Continue with Segment 3 (11:30 – 15:03) followed by Segment 4 (17:02 – 18:30) and ask students to continue taking notes.

Discuss the film in full: Why was this film created? What is your response to the film and do you think the filmmakers intended that response? What roles do citizenship and fear play in “Target Austin”? What is civic responsibility according to this film? How is fear represented in the film or used to set the tone?

Share with the class: There are several reasons Austin could be considered a military target. In addition to being the state capitol, it was also home to Nike missiles and an air force base during the Cold War. In this activity, students will access potential targets in Texas. Students should consider centers of commerce, transportation, government, natural resources, population, and military instillations. Have students select a potential targets in the state of Texas. Use sticky notes to affix the targets to a Texas map while having each student explain their selection.

Discussion Questions: What areas of the state seem most dangerous and safest? Would your community be a target? What fears exist in your community relating to public safety? Are these fears warranted? Is fear a good or bad motivator for civic preparedness?

In conclusion, assign students a response paper asking them to compare contemporary fears and civic preparedness relating to terrorist attacks to the fears and preparedness activities of the Cold War.

Have students watch a narrative film about the Cold War choosing from the Conelrad list of 100 Atomic Films ( or another resource. Films can be chosen by students or assigned.

Have students write a short essay comparing the narrative films to the clips of “Target Austin” shown in class.

PBS American Experience “Race for the Superbomb”

The Cold War Museum


The Cold War International History Project at the Woodrow Wilson International Center for Scholars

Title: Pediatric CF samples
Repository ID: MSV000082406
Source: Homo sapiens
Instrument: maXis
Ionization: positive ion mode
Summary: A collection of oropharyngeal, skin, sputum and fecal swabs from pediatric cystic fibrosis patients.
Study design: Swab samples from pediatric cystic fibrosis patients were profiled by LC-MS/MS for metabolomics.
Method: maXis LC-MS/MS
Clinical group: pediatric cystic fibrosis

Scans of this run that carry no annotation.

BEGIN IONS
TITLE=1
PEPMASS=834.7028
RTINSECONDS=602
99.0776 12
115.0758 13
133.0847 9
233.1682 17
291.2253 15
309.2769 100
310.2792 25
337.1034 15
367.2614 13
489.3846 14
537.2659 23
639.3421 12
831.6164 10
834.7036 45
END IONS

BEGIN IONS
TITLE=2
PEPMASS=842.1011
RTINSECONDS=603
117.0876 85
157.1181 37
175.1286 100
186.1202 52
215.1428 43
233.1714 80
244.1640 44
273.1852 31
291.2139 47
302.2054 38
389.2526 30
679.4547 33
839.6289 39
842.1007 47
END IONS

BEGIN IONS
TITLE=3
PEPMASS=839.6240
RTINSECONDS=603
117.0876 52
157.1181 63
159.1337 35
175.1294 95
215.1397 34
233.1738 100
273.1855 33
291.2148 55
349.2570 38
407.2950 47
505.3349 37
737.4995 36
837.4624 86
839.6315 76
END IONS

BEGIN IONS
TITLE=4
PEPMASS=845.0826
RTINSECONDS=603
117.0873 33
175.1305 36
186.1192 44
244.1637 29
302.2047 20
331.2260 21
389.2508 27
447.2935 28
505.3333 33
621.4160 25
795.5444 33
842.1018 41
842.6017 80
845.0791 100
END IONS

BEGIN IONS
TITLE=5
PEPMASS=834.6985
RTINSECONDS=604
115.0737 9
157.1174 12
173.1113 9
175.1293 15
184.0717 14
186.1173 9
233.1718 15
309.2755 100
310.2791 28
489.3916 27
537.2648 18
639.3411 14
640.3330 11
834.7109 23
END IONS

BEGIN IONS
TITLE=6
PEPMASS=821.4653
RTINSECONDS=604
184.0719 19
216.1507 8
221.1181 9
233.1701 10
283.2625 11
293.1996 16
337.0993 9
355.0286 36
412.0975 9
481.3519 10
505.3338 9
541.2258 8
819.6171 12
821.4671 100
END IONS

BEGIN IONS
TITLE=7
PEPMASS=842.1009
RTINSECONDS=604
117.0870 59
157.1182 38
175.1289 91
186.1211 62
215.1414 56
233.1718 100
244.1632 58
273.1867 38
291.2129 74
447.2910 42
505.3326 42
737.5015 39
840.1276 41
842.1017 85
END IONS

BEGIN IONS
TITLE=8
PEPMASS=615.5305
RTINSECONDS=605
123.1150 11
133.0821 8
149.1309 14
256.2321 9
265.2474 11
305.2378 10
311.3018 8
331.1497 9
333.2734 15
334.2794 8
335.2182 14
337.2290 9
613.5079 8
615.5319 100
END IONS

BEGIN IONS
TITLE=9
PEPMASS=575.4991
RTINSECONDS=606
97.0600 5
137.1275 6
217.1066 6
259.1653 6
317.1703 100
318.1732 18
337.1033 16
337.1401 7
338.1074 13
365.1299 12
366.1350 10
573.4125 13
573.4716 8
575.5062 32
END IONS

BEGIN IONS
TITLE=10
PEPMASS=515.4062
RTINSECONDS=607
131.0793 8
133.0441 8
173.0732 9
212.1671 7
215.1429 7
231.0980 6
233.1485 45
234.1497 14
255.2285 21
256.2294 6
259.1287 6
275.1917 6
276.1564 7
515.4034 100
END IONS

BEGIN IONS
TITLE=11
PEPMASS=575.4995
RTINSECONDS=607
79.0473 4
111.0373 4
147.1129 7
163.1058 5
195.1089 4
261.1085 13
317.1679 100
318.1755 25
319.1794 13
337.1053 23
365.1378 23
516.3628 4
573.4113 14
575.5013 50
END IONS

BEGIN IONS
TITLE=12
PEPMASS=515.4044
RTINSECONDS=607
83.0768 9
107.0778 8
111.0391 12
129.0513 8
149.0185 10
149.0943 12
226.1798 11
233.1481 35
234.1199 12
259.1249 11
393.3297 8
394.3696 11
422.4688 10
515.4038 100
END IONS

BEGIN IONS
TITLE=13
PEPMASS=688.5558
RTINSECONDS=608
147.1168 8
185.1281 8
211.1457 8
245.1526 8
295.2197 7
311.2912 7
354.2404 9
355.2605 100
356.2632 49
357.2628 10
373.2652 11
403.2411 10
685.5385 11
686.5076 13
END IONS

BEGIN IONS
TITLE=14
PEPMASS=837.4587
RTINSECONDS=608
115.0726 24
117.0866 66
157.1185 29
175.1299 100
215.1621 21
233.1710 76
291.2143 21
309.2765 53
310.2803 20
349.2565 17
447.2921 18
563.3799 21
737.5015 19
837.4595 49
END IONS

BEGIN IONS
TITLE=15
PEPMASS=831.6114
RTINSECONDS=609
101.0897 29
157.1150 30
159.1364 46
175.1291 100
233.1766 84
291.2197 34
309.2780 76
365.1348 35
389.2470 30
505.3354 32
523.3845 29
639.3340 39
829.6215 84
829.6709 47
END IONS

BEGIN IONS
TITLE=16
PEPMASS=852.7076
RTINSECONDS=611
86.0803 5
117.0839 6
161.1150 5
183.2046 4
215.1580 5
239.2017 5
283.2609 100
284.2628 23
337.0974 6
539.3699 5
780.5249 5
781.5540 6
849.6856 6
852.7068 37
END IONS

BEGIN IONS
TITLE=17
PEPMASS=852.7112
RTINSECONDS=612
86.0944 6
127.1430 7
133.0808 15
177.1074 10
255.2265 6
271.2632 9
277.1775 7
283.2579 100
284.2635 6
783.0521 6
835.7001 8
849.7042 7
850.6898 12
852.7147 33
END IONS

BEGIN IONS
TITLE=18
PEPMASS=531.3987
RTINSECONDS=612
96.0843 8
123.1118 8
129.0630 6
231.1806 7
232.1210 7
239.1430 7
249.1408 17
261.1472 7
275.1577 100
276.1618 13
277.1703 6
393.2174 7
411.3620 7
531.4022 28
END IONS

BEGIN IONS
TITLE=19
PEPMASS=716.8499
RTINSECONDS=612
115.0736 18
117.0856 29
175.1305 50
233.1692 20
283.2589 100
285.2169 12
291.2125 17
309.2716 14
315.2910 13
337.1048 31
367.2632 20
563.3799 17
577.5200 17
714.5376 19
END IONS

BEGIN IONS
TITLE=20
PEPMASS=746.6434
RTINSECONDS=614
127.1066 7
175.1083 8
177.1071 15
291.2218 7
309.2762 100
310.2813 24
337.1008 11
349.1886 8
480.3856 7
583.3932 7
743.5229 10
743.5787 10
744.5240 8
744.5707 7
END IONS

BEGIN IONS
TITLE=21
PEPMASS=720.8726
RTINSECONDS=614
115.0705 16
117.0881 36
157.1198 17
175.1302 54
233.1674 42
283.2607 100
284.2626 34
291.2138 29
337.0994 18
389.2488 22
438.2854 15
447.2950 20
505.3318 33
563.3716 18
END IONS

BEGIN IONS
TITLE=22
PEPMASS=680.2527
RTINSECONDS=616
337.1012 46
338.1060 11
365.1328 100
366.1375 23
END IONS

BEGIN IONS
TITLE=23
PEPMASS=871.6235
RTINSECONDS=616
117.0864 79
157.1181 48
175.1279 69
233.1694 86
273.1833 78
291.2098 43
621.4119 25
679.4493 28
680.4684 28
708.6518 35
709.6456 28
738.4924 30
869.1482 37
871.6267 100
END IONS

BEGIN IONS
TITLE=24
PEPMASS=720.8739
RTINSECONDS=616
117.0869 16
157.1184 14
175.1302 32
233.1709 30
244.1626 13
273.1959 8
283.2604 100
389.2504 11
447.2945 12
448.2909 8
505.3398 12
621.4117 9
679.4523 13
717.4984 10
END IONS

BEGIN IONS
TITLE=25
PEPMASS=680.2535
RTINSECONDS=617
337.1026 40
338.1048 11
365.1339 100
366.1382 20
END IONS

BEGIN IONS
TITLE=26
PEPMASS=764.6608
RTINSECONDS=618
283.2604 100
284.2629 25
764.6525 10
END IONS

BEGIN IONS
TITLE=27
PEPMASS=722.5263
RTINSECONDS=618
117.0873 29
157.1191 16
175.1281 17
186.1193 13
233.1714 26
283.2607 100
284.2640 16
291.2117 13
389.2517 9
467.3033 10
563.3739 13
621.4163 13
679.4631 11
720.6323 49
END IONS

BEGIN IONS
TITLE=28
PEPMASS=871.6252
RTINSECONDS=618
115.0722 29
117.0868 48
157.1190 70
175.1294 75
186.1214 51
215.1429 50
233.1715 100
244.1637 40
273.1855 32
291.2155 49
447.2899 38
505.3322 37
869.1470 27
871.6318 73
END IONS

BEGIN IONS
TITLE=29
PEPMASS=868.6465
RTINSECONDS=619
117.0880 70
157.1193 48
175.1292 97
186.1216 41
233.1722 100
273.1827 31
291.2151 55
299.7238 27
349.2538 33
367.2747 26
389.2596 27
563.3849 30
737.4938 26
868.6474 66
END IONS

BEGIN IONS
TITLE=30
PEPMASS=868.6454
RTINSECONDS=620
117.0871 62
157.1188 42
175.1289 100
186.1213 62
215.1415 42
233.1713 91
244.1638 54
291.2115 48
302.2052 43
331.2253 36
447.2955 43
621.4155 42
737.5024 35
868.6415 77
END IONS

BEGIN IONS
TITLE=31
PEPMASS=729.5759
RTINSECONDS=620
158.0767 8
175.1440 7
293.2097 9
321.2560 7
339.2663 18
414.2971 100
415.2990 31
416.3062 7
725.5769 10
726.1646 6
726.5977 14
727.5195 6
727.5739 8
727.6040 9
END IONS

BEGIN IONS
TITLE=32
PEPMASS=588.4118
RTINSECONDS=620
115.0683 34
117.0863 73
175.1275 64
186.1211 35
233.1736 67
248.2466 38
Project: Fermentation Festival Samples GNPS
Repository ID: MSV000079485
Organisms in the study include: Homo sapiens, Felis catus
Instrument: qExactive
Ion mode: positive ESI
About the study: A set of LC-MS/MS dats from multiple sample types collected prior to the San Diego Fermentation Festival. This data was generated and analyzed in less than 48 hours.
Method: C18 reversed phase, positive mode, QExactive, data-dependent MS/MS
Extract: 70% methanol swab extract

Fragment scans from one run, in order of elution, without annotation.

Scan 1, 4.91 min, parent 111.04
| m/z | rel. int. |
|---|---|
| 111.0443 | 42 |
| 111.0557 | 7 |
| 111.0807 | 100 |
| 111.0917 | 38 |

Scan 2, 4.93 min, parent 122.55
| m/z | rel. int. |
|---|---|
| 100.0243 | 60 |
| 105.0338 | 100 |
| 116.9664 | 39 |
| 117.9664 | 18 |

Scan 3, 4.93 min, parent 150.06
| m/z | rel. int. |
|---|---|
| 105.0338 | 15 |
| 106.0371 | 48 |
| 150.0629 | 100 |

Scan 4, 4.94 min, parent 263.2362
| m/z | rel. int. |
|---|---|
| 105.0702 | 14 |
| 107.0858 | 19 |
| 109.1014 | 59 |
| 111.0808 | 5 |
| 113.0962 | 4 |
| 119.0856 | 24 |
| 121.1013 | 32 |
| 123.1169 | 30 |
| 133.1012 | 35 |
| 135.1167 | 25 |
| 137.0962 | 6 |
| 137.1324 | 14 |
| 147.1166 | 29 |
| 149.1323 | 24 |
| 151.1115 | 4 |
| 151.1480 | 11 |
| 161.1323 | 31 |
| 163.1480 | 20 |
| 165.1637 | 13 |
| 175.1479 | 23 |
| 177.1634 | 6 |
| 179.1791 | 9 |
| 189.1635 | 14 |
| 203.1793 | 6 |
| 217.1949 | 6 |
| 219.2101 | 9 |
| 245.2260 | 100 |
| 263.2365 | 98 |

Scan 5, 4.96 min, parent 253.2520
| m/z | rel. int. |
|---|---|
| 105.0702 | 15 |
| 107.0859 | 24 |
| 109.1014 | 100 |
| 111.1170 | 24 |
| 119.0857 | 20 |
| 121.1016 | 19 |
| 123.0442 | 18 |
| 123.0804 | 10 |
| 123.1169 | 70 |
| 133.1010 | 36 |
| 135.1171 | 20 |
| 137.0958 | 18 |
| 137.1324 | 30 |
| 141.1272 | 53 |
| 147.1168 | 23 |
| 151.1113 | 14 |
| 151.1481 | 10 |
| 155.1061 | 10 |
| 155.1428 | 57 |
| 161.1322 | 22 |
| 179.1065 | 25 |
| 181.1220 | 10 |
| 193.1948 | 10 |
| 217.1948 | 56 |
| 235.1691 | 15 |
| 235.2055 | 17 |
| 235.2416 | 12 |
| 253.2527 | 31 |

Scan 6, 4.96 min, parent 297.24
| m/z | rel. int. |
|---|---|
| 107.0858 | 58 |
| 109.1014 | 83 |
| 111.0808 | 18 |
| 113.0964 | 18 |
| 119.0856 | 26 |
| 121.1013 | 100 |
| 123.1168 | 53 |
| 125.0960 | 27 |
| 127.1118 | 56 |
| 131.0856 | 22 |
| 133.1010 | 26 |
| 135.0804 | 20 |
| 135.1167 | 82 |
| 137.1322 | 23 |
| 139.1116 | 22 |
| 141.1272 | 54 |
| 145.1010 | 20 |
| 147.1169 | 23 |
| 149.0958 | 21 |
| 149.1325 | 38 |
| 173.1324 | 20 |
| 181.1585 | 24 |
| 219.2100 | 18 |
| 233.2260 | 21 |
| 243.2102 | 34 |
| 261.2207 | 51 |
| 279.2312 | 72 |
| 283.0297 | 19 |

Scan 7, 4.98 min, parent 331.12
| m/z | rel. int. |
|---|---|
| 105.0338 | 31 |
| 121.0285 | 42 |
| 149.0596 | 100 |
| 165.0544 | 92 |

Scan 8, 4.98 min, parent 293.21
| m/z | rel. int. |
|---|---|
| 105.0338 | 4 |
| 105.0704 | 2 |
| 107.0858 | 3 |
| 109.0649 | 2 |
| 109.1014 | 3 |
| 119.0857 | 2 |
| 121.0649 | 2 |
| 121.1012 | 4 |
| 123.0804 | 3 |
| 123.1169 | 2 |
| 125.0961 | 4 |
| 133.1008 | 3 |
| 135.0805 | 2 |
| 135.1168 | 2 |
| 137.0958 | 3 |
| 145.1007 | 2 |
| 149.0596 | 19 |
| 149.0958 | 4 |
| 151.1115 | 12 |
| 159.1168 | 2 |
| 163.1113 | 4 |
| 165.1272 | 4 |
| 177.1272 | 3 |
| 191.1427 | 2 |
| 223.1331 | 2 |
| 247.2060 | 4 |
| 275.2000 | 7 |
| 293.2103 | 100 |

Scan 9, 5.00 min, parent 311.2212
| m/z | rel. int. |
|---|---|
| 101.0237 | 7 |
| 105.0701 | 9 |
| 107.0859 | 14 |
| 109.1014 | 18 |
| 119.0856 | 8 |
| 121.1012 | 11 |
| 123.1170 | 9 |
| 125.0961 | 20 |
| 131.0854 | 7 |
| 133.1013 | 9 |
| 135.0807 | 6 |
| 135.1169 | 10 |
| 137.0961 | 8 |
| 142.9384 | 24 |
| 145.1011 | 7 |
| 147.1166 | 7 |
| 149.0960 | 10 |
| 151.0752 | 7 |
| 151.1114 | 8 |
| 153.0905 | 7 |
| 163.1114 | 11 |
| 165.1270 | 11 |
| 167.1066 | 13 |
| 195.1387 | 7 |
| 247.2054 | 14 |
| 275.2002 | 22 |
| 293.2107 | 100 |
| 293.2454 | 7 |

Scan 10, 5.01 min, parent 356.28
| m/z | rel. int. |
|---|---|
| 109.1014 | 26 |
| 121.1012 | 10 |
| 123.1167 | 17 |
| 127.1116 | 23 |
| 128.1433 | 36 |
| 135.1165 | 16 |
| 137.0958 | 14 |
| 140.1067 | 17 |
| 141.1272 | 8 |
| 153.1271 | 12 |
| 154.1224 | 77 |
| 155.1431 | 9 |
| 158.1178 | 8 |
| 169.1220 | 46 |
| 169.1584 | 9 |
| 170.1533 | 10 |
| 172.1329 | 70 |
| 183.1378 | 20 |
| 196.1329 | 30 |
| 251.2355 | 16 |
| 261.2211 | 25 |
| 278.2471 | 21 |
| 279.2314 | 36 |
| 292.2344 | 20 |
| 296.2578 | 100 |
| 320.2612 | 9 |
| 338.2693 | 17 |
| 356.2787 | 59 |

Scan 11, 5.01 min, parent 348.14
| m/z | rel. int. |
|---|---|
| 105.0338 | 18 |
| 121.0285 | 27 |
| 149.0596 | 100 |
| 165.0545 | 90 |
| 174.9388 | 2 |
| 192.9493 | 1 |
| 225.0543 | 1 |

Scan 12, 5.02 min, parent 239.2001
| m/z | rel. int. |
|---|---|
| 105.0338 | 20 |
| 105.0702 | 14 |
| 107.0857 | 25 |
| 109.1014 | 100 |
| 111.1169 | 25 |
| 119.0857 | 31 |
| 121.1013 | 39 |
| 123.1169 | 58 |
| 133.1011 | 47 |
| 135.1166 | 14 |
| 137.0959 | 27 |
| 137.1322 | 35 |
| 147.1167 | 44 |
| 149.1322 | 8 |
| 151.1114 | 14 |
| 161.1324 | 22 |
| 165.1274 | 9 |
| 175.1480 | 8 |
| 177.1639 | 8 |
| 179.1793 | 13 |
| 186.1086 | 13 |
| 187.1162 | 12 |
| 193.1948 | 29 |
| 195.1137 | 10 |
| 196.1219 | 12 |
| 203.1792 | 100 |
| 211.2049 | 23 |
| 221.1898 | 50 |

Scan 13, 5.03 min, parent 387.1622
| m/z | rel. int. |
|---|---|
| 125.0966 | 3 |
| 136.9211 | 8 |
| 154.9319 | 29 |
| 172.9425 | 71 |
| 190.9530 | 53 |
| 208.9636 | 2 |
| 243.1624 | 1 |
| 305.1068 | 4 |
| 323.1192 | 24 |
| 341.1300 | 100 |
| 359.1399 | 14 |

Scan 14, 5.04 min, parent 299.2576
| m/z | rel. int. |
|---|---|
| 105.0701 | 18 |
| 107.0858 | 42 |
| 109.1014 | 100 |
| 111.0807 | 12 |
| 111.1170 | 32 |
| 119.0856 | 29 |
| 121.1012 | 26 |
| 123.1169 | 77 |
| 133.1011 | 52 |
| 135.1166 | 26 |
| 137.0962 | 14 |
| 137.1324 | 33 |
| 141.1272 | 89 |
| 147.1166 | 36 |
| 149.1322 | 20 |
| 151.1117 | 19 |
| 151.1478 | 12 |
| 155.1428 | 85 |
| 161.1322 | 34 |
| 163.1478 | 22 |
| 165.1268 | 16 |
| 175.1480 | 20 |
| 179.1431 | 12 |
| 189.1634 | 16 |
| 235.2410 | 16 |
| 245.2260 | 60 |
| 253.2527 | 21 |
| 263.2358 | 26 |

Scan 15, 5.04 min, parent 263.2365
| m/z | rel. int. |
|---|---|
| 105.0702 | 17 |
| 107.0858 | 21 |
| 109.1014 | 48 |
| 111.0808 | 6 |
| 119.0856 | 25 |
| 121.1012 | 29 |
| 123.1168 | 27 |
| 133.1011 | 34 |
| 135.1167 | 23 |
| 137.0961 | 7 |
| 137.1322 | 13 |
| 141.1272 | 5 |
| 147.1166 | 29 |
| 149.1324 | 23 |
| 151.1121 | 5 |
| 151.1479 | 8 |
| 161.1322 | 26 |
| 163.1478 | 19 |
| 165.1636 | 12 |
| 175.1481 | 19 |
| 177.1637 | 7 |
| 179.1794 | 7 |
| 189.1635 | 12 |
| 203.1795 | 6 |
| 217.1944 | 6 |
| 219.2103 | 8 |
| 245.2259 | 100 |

Social Studies and History Teacher’s Blog

United States History Studies Since 1877
8A - Describe U.S. responses to Soviet aggression after World War II, including the Truman Doctrine, the Marshall Plan, the North Atlantic Treaty Organization, and the Berlin airlift, and John F. Kennedy's role in the Cuban Missile Crisis
8B - Describe how Cold War tensions were intensified by the arms race, the space race, McCarthyism, and the House Un-American Activities Committee (HUAC), the findings of which were confirmed by the Venona Papers
11A - Describe U.S. involvement in world affairs, including the end of the Cold War, the Persian Gulf War, the Balkans Crisis, 9/11, and the global War on Terror
29A - Use a variety of primary and secondary valid sources to acquire information and to analyze and answer historical questions
29B - Analyze information by sequencing, categorizing, identifying cause-and-effect relationships, comparing and contrasting, finding the main idea, summarizing, making generalizations, making predictions, drawing inferences, and drawing conclusions
29C - Understand how historians interpret the past (historiography) and how their interpretations of history may change over time
29D - Use the process of historical inquiry to research, interpret, and use multiple types of sources of evidence